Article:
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Sometimes if a database gets corrupted, a replicated database could also replicate that same corruption.

What is the best way to replicate/backup a database and prevent something like this from happening?

(specifically for MySQL)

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3 Answers

If the "corruption" is at a level where it will be replicated, then the only solution is frequent backups and a good means of detecting such corruption so you can quickly recover. You'd need to define how to detect the corruption based on your specific application, because from the database's point of view, everything is as it should be.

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yes. i understand what you mean. so is there a way to recover something right before the corruption happened? like how you can do an SVN diff on the HEAD vs the previous version and know what the changes are. Also, if that is not possible, how can one do frequent backups of a database that is getting larger and larger? if you want 5 minute backups, sometimes it might take 1 hour to do a whole backup if you have a huge data set. so i it would make sense to backup the CHANGES (like version control) instead of taking a snapshot of the whole shebang. –  lamp_scaler Jul 18 '11 at 13:56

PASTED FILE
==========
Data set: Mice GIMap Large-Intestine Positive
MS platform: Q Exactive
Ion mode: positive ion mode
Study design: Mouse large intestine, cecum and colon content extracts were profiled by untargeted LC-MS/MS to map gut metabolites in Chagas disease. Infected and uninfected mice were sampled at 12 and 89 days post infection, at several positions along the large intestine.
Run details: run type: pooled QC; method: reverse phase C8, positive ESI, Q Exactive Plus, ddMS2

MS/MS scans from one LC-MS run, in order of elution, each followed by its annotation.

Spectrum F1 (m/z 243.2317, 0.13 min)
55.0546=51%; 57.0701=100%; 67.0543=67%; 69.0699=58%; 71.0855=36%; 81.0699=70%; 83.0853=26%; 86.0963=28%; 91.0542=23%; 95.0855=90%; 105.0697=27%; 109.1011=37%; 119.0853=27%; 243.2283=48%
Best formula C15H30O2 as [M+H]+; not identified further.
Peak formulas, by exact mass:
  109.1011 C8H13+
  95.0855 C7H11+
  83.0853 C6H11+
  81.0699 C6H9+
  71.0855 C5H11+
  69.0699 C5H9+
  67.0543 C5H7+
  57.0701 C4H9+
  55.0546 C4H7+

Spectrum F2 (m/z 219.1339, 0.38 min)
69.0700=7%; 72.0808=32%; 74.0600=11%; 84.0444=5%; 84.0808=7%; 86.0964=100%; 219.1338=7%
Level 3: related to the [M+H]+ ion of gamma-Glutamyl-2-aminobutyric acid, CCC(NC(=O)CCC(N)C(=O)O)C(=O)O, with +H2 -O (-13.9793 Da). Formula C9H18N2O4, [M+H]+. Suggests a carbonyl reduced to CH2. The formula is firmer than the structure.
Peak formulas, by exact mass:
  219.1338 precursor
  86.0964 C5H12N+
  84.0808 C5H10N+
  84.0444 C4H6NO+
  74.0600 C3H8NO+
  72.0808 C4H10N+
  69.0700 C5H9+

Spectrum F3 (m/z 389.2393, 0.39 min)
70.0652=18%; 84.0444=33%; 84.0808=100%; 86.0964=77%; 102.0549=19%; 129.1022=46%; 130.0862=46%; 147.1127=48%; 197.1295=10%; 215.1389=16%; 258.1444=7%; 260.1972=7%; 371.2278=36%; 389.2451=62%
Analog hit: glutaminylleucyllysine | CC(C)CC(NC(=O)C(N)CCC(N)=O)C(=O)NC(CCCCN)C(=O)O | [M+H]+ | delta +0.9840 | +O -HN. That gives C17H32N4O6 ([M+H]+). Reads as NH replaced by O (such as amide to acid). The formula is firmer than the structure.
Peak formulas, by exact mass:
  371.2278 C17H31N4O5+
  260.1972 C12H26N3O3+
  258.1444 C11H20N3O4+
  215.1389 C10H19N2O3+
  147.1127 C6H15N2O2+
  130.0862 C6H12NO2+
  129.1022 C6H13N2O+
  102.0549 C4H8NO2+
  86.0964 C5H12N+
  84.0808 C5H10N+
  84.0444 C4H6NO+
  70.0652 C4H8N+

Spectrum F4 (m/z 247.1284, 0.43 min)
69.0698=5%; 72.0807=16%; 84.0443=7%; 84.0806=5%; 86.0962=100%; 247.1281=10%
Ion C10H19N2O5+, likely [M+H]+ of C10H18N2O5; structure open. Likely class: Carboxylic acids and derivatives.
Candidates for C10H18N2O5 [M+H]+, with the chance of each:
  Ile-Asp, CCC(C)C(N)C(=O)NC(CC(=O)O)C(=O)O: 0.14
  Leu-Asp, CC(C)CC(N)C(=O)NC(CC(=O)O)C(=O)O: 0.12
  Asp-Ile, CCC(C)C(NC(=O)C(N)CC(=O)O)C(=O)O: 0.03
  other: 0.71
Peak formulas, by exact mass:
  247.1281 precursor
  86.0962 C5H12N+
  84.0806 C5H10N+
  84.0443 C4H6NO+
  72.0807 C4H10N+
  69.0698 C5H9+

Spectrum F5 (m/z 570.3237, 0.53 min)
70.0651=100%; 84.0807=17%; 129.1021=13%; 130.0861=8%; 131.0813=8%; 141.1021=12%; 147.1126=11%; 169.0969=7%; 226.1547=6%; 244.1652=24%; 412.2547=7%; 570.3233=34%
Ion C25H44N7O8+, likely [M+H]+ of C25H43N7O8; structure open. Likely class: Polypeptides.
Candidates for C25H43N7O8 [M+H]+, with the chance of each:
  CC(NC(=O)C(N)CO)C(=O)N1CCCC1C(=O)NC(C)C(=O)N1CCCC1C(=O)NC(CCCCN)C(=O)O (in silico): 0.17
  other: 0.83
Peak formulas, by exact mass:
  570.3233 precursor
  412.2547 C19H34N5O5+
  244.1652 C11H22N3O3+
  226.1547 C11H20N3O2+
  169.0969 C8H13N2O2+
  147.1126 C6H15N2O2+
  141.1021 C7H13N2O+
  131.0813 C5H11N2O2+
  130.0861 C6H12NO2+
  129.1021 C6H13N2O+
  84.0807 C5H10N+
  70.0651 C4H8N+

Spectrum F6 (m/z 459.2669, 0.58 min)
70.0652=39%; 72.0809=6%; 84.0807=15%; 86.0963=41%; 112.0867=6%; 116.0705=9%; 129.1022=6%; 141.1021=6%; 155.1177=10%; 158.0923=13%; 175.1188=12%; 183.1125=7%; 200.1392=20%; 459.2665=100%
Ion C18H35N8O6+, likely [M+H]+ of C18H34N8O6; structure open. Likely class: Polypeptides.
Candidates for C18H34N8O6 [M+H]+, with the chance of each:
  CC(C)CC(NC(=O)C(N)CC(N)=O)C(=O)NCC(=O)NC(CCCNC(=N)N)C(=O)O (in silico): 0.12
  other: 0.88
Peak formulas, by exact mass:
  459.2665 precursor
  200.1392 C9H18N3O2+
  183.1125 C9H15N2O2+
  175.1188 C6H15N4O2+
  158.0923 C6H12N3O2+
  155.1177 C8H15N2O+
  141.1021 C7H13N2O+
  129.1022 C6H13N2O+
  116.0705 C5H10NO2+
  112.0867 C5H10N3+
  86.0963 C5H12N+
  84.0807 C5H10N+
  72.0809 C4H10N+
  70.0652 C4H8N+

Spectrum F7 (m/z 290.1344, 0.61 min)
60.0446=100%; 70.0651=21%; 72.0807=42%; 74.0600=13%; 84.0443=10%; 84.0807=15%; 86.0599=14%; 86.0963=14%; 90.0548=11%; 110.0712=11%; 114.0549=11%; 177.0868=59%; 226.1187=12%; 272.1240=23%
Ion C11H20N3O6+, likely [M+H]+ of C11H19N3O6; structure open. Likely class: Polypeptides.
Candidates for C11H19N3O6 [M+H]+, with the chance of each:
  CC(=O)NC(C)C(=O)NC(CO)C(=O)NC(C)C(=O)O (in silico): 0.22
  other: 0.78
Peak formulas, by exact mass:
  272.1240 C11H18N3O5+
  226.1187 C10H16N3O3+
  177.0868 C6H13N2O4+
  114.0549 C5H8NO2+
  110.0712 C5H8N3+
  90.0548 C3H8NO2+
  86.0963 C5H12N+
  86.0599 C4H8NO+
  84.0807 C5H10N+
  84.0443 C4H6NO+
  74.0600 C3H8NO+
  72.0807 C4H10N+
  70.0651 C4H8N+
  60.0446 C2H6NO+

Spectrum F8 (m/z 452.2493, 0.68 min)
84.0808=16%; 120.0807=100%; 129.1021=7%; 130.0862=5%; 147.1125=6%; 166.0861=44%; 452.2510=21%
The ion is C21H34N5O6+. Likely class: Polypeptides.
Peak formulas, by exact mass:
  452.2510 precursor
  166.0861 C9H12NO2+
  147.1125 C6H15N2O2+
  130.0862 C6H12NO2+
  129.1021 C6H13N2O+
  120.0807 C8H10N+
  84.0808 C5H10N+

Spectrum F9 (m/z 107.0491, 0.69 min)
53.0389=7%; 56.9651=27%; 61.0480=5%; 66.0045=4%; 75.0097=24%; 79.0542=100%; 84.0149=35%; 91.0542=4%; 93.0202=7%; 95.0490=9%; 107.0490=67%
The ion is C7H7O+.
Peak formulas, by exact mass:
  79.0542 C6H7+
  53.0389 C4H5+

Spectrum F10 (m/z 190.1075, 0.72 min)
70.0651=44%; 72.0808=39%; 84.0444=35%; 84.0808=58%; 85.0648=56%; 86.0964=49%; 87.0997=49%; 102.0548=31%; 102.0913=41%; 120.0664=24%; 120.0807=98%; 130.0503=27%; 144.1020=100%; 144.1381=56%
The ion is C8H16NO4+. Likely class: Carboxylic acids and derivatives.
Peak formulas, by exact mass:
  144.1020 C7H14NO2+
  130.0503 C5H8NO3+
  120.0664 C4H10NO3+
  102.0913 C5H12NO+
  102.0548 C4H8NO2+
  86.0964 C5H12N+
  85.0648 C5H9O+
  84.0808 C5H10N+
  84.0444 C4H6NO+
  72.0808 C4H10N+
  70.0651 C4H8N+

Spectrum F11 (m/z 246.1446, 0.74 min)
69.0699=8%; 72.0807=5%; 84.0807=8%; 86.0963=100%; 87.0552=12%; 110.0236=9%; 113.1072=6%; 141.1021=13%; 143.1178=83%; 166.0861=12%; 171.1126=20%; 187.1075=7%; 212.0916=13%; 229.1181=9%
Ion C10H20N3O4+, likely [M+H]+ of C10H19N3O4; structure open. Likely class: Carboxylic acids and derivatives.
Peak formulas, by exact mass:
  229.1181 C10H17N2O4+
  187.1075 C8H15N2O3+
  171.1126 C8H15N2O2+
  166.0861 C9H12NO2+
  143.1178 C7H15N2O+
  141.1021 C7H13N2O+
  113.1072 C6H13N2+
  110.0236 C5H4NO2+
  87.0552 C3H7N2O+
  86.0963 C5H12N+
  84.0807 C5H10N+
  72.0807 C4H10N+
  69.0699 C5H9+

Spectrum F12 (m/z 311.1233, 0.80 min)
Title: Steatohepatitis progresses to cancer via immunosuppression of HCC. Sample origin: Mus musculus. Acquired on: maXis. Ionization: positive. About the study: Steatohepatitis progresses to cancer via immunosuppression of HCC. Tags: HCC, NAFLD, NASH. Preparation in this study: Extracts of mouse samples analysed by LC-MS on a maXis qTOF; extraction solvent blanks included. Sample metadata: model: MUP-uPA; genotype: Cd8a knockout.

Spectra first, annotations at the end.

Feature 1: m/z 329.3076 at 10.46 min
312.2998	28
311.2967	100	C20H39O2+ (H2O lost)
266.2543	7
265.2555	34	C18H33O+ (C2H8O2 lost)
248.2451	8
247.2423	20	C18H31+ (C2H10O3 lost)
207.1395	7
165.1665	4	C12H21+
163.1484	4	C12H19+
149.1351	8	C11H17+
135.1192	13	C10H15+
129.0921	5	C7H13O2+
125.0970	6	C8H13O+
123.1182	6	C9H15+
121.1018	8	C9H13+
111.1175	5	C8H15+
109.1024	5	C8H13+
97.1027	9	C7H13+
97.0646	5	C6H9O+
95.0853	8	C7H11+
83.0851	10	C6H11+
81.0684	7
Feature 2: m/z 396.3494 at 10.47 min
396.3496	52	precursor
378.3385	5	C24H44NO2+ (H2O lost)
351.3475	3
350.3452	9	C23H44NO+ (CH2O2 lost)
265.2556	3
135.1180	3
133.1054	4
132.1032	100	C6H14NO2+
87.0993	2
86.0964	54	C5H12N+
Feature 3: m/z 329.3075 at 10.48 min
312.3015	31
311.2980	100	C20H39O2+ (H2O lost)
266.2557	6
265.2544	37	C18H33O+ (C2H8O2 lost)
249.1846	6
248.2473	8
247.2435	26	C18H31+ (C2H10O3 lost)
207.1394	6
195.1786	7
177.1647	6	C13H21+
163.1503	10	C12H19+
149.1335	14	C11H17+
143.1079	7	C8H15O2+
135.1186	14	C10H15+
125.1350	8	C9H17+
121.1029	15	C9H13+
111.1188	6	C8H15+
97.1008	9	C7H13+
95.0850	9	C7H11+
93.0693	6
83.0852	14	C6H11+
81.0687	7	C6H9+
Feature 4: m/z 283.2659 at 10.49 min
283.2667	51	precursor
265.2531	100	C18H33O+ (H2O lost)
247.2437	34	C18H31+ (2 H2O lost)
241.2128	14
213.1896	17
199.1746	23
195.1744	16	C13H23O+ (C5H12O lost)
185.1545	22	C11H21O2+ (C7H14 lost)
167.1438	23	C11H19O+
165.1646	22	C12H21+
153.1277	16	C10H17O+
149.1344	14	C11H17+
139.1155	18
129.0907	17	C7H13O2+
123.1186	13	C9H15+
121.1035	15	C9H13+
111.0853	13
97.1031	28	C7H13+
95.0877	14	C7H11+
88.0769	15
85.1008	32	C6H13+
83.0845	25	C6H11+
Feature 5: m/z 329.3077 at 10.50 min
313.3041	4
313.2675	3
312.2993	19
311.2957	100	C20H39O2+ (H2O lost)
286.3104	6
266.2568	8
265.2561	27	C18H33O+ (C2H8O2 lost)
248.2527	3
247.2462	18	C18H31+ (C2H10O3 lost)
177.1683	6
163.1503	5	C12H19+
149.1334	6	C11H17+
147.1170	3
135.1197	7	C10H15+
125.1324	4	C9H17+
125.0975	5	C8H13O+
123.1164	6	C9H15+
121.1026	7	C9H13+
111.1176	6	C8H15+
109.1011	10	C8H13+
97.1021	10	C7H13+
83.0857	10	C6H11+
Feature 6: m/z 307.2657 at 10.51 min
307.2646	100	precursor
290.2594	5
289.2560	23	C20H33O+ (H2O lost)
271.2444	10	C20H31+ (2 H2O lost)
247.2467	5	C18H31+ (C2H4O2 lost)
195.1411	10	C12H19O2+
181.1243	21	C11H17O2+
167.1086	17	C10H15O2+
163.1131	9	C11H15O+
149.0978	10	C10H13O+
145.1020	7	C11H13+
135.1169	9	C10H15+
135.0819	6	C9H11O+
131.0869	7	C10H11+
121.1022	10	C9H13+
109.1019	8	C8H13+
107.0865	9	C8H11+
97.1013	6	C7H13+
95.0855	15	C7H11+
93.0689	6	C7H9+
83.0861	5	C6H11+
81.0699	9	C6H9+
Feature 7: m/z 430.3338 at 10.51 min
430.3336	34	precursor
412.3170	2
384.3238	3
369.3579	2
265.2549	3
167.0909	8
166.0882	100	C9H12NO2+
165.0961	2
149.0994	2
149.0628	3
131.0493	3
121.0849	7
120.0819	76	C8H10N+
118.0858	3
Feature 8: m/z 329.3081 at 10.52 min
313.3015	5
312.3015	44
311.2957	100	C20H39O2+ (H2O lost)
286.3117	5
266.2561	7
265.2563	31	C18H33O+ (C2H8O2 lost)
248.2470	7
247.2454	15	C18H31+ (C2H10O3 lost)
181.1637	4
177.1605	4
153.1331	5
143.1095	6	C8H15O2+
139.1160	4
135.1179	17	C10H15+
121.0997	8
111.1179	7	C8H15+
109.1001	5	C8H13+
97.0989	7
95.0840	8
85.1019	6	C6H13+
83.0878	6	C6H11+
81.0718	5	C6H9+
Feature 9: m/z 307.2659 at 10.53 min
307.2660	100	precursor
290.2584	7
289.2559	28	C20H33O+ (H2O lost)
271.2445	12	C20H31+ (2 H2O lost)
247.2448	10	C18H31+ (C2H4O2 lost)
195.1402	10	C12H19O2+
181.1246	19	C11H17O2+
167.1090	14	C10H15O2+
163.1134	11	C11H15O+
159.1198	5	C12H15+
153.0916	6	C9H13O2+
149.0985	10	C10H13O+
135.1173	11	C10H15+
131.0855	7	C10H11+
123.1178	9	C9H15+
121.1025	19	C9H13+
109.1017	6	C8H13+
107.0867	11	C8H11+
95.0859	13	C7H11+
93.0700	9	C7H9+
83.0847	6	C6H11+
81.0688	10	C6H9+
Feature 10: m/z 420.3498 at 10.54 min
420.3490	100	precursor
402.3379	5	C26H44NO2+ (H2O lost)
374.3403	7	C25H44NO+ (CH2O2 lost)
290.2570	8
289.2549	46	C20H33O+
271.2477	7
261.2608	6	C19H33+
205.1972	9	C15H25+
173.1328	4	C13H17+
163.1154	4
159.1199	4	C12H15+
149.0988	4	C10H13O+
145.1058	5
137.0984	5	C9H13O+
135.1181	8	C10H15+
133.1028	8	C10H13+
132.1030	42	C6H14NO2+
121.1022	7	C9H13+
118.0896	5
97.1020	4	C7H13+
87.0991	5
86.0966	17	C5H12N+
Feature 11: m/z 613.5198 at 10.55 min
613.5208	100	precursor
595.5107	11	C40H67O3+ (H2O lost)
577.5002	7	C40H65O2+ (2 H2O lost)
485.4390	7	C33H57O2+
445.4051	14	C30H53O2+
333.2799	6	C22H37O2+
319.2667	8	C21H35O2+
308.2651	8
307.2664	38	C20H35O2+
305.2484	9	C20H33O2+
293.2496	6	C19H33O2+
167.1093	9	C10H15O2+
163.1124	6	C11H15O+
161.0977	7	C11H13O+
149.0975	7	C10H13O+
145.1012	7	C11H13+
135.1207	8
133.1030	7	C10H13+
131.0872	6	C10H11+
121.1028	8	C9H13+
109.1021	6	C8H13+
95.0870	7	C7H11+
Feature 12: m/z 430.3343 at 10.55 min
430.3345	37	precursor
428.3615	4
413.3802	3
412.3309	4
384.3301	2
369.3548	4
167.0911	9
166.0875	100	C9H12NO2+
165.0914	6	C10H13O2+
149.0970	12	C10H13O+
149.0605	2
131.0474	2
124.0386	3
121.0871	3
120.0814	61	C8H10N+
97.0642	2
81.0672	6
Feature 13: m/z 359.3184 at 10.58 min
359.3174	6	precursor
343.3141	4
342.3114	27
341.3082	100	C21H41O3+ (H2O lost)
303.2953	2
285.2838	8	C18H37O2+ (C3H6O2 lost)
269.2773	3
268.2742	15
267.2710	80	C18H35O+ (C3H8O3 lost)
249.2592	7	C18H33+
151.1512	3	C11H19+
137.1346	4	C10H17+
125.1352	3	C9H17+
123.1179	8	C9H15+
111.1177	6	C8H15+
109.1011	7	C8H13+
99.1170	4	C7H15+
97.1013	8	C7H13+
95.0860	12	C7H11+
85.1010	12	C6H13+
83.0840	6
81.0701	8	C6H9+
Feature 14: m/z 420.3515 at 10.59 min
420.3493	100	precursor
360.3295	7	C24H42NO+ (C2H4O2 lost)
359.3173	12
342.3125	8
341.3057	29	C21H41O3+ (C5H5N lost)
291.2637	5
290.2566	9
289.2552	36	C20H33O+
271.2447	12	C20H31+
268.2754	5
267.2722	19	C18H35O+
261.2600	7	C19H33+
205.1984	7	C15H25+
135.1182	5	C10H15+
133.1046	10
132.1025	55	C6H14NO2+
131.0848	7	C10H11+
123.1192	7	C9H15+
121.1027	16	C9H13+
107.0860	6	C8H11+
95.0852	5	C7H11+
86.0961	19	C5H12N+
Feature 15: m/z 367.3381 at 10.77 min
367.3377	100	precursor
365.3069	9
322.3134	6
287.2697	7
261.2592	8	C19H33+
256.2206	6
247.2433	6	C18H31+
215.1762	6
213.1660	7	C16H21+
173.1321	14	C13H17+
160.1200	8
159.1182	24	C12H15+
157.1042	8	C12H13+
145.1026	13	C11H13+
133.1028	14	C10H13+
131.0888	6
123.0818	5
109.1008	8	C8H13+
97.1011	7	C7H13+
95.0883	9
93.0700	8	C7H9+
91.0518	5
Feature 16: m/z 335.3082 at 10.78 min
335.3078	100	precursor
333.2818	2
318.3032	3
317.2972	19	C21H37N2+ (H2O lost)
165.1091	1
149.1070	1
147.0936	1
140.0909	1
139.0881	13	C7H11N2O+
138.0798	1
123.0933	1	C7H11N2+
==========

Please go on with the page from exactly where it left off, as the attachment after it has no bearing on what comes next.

You can do this with MySQL replication logs... but it's not pretty. –  womble Jul 18 '11 at 14:18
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This covers everything you want in depth: http://dev.mysql.com/doc/refman/5.1/en/backup-methods.html

Basically, what you probably want is a slave that you can do daily and/or weekly full backups on, then do incremental backups by saving the binary logs since the full backup. You can re-play the binary logs to any command you want.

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and to add more information about what opsguy said, there is a few scripts known as to replay binary logs and so, you can check maatkit documentation: http://www.maatkit.org/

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